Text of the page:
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One of those many phrases that pass beyond language to take on a meaning of their own is, “Travel broadens the mind”. I’ve never been sure what that means. If you’ve been traveling this week, as many of us have, perhaps you can figure it out.

Lao Tzu said this about travel in the Tao Te Ching:

The Tao may be known and observed
without the need of travel;
the way of the heavens might be well seen
without looking through a window.
The further one travels,
the less one knows.
So, without looking, the sage sees all,
and by working without self-advancing thought,
he discovers the wholeness of the Tao.
(Stan Rosenthal translation)

Doesn’t exactly sound like he saw a “broadening” occurring. But there is a healthy effect of traveling that I think lies between the old saw and the old block of uncut wood that is Lao Tzu.

If you go only from airport to airport, hotel to hotel, beach to beach, or landmark to landmark, I think that Lao Tzu is entirely right about travel. Where I’ve had a great experience as a stranger to a land it’s been when I had a chance to work with people, or at least to talk with them. The stories people tell are what make all the difference, stories about their town or their family or even just their taste in local beers.

What these stories do is not so much educate me or change me in any way, but to temper my enthusiasm for my own narrow little way of life. Perhaps that is what “broadening” really means after all – a kind of humbling. If that is the case, travel is far more useful than Lao Tzu ever understood.

This week most of us traveled not so far in distance but broadly in time. Families have a special sort of broadening, one that reminds us how the scenery has been changing throughout our lives. Have we remained the same? Perhaps more than we feared, perhaps less than they will ever know. What matters here also are the stories, whether they are about Uncle Hubert and his letters back from Normandy in 1944 or Jos�’s aunt’s yard with avocado and pomegranate trees in Saltillo. These are stories about people who had a bit of the same genetic stuff in them that makes us up, so they are especially interesting. And the retellings that reach back deep into our earliest subconscious have an echo that say a lot about who we really are.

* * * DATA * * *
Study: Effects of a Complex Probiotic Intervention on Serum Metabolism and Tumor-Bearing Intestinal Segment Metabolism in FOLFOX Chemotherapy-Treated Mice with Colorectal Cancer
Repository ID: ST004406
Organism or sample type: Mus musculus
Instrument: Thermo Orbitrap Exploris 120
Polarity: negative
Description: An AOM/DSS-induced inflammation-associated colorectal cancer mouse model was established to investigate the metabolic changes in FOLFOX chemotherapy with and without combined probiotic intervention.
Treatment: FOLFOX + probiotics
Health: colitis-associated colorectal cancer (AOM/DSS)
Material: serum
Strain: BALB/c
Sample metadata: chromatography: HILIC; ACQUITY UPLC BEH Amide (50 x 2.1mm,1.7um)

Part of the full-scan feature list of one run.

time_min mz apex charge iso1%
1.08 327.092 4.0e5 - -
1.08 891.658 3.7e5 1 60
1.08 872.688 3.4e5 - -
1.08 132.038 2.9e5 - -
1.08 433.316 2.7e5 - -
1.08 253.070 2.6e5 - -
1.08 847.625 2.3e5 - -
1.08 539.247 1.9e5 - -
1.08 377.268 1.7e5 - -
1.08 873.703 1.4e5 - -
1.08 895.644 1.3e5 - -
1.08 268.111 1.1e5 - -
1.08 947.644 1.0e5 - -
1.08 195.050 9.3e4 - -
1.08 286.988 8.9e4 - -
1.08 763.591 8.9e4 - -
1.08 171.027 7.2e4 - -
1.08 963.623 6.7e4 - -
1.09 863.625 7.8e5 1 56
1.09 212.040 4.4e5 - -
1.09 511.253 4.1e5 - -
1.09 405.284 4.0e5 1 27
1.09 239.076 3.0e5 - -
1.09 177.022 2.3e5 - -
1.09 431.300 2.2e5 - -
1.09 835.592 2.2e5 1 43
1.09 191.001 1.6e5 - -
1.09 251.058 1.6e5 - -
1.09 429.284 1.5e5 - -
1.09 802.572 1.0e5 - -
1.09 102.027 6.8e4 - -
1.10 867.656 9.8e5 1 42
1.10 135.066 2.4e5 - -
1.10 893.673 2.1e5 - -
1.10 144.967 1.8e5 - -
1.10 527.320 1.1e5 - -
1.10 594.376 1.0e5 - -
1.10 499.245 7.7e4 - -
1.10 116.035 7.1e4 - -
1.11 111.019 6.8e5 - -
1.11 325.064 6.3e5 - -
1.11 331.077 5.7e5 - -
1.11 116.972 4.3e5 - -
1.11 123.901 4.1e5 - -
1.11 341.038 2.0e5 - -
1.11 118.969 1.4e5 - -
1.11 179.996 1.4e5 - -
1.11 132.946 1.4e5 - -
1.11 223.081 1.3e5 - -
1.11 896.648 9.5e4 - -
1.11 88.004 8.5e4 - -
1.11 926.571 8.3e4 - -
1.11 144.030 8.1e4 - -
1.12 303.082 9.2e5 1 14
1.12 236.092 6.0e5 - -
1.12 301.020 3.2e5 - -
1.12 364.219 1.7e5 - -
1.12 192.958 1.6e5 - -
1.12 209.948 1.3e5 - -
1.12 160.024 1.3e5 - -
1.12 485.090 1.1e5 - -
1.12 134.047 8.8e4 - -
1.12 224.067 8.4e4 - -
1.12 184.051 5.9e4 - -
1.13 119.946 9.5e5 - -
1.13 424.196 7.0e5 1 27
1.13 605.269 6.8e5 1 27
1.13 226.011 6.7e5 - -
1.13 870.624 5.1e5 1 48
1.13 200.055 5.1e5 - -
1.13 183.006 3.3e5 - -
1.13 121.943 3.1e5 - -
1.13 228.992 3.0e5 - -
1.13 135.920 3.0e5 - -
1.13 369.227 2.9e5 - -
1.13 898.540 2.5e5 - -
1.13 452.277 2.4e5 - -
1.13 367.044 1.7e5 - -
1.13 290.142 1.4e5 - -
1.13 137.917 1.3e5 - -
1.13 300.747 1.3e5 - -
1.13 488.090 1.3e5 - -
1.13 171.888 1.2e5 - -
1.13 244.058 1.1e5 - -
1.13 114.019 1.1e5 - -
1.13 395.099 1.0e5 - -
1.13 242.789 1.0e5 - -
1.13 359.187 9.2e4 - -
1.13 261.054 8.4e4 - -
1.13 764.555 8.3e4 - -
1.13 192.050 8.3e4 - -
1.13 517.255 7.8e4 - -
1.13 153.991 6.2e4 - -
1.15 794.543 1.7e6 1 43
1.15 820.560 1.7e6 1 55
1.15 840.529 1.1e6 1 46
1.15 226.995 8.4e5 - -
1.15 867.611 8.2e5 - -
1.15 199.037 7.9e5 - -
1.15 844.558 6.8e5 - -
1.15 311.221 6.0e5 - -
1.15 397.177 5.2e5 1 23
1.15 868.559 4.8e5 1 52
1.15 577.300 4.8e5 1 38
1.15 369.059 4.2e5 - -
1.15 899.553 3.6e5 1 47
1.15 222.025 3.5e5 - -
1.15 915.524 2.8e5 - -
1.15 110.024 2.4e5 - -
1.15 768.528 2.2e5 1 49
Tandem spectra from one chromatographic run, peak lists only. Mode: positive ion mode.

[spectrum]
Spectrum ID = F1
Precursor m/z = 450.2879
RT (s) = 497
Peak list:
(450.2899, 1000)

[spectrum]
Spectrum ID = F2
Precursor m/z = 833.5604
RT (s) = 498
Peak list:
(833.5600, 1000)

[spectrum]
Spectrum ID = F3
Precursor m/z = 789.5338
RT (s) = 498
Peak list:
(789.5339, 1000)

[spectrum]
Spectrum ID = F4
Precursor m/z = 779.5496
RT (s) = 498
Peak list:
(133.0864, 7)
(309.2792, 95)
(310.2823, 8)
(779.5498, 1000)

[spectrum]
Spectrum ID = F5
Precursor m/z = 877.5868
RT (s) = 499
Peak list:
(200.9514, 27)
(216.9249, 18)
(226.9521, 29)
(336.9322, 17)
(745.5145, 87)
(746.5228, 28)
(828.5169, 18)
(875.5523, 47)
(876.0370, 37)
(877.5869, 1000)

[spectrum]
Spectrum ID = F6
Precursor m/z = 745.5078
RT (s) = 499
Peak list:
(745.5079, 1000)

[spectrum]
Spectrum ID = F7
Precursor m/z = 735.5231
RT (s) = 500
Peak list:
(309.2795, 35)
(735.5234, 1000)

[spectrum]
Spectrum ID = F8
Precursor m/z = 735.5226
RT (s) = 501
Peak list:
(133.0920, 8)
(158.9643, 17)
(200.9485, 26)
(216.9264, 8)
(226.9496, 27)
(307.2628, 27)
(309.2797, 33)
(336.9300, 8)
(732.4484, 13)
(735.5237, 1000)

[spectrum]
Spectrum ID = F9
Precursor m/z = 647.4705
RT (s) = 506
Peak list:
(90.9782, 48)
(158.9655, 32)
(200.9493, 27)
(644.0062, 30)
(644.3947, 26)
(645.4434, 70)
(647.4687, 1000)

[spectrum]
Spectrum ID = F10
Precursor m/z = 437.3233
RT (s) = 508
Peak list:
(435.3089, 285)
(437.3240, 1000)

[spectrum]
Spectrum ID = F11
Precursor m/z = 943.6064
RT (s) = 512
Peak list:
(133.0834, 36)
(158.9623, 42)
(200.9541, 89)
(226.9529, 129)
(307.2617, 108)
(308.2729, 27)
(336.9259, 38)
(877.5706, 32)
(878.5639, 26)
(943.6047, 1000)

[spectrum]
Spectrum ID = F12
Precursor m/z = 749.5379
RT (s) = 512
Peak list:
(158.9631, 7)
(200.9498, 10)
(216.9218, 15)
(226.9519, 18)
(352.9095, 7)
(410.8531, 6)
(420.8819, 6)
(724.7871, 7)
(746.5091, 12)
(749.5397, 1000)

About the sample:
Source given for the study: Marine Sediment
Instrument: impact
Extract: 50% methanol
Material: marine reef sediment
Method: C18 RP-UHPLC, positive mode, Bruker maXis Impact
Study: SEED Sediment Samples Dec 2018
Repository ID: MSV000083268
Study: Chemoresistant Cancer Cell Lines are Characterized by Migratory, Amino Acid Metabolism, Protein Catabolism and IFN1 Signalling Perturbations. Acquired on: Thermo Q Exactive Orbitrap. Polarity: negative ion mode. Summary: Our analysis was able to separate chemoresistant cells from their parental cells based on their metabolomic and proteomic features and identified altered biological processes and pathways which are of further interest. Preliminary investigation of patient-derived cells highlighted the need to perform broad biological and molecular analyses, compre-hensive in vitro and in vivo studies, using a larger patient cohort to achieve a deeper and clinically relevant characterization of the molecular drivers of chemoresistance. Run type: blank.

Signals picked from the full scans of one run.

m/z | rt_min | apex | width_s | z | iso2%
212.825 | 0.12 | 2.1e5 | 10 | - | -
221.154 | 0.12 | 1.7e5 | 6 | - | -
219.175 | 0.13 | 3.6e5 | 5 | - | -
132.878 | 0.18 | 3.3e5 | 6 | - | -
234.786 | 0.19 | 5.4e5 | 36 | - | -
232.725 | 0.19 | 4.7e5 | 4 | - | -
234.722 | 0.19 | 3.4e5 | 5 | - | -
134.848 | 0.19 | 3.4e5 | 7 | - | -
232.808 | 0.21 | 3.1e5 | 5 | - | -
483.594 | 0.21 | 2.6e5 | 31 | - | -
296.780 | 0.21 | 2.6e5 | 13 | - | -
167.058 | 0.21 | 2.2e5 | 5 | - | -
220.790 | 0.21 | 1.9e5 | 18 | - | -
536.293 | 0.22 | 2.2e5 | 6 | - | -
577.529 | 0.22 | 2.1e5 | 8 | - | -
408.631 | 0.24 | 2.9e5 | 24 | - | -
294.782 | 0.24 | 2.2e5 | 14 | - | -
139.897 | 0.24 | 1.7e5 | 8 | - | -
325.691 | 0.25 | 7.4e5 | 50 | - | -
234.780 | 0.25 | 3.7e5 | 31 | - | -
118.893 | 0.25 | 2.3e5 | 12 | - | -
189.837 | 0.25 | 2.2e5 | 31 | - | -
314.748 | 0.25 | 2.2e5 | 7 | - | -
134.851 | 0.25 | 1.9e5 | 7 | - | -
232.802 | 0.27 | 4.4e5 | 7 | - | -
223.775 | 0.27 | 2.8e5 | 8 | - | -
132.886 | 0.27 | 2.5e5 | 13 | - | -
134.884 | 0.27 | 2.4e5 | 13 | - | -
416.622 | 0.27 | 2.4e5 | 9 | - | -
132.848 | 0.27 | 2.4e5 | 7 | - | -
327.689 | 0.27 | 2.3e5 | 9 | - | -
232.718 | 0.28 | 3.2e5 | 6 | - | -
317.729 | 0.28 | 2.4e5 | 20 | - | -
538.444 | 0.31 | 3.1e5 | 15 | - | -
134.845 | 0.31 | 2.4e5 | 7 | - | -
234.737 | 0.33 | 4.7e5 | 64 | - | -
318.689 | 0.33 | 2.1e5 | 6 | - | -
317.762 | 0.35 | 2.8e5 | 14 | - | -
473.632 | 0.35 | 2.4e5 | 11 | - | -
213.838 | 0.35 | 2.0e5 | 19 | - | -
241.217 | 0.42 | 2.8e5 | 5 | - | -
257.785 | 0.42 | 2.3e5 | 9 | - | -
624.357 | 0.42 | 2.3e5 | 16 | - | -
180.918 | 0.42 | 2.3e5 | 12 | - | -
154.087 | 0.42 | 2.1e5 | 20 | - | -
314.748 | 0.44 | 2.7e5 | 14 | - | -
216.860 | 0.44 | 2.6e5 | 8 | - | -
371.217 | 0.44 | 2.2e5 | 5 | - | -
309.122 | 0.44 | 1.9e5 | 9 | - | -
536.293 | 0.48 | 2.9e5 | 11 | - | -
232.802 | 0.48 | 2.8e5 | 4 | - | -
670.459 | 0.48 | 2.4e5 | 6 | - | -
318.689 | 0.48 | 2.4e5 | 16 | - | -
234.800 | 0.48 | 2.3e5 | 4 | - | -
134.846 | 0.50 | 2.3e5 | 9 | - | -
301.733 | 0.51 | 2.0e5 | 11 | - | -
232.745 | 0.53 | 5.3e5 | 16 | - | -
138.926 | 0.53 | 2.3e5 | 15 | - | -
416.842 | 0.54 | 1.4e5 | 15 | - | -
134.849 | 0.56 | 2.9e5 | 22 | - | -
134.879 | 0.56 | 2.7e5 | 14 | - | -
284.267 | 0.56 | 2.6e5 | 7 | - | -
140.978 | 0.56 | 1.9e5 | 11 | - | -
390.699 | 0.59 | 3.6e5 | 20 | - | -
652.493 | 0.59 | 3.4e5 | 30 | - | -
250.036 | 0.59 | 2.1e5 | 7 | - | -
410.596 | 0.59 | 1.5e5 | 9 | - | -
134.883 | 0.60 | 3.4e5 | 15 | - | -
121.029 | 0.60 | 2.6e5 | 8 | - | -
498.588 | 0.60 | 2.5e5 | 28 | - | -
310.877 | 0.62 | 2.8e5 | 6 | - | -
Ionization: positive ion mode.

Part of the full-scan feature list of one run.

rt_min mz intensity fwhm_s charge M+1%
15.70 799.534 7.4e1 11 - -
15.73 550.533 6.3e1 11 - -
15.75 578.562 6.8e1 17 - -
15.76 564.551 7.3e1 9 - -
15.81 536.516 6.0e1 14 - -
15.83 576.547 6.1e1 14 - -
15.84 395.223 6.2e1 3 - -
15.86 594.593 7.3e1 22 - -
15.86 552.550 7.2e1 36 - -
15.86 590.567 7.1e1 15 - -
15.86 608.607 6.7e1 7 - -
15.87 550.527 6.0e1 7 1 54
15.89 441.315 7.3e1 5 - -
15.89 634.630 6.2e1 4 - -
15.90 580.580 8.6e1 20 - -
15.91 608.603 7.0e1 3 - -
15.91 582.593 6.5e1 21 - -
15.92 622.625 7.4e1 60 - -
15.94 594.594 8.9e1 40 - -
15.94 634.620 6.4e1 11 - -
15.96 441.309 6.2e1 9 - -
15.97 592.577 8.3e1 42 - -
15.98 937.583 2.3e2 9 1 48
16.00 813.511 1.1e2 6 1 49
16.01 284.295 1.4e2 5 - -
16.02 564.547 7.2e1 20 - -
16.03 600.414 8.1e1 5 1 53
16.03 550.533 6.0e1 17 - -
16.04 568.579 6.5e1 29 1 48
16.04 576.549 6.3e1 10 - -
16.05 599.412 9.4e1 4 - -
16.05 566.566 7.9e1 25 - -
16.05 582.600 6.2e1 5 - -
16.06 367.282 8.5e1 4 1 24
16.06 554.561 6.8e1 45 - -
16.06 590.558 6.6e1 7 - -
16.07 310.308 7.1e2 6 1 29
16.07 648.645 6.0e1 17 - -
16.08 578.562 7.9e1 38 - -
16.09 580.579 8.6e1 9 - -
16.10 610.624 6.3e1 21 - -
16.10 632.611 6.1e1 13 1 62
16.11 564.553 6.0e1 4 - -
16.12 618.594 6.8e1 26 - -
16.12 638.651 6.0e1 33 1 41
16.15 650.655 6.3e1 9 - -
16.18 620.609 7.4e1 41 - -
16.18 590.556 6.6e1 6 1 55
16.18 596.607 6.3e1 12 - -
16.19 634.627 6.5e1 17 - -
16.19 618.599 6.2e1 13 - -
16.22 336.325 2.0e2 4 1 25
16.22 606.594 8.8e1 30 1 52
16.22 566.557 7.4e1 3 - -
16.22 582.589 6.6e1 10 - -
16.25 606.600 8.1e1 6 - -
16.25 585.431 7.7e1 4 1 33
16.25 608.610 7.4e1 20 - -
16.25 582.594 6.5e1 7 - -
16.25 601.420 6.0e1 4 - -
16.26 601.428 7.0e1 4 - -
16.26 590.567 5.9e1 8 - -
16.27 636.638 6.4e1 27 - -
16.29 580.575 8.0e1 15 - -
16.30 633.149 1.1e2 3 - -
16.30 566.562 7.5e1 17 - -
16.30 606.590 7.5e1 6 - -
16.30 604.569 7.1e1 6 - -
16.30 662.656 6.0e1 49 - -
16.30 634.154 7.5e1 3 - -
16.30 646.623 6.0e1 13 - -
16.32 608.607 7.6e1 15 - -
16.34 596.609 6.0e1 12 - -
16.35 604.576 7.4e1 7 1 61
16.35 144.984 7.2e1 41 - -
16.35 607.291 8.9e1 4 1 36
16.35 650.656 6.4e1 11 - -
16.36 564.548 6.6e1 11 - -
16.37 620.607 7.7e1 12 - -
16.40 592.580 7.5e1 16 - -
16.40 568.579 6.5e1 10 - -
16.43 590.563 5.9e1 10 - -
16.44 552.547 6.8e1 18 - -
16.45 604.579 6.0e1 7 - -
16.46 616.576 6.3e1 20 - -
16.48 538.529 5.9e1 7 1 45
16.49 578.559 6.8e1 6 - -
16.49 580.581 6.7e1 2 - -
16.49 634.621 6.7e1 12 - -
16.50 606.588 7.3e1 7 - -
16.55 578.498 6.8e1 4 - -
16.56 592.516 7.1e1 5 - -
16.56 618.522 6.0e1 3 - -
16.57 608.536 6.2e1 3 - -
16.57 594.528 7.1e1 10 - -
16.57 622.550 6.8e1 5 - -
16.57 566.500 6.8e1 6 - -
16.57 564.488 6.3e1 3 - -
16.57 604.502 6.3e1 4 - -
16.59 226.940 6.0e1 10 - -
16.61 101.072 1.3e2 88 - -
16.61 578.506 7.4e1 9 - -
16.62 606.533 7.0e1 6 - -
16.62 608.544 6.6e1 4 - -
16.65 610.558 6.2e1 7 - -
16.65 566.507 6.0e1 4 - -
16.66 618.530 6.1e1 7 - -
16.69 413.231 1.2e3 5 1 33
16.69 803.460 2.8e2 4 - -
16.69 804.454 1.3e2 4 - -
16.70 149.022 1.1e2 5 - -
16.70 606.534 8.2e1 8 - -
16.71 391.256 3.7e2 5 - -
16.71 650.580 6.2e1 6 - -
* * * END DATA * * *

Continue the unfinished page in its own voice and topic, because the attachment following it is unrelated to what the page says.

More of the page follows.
Some things simply cannot change, even if the scenery does.

When all of the travel is done, the real question is to whether or not our everyday lives take on some kind of permanent change because of what happened to use between or during our time out on the highways or airports of this nation. Would a trip to a distant, unknown land have been more “broadening” than a trip home to see the family? That’s hard to say. To me, it’s a matter of how shy you are about asking strangers for their life’s story, and how well you speak the native language.

The odds favor the Thanksgiving trip on those scores. But that’s not to say the right level of humility can’t come from a trip to anywhere at all. If it’s done right, the stories might even inspire a novel or a magazine article that makes a few bucks. Now that is a good way to expand one’s mind!

2 thoughts on “Travel

  1. I usually find travel a good way to get out of the usual routine in life, routine which I generally find comforting but can sometimes grow stale. By getting outside of that, I can observe my daily life from a different place and perhaps make decisions or adjustments more easily. But there are additional aspects of family dynamics that can make things either refreshing or tense, depending on one’s past experience. For me, I do a careful job of setting my own expectations modestly so I am not disappointed.

  2. Pingback: Thankful « Barataria - the work of Erik Hare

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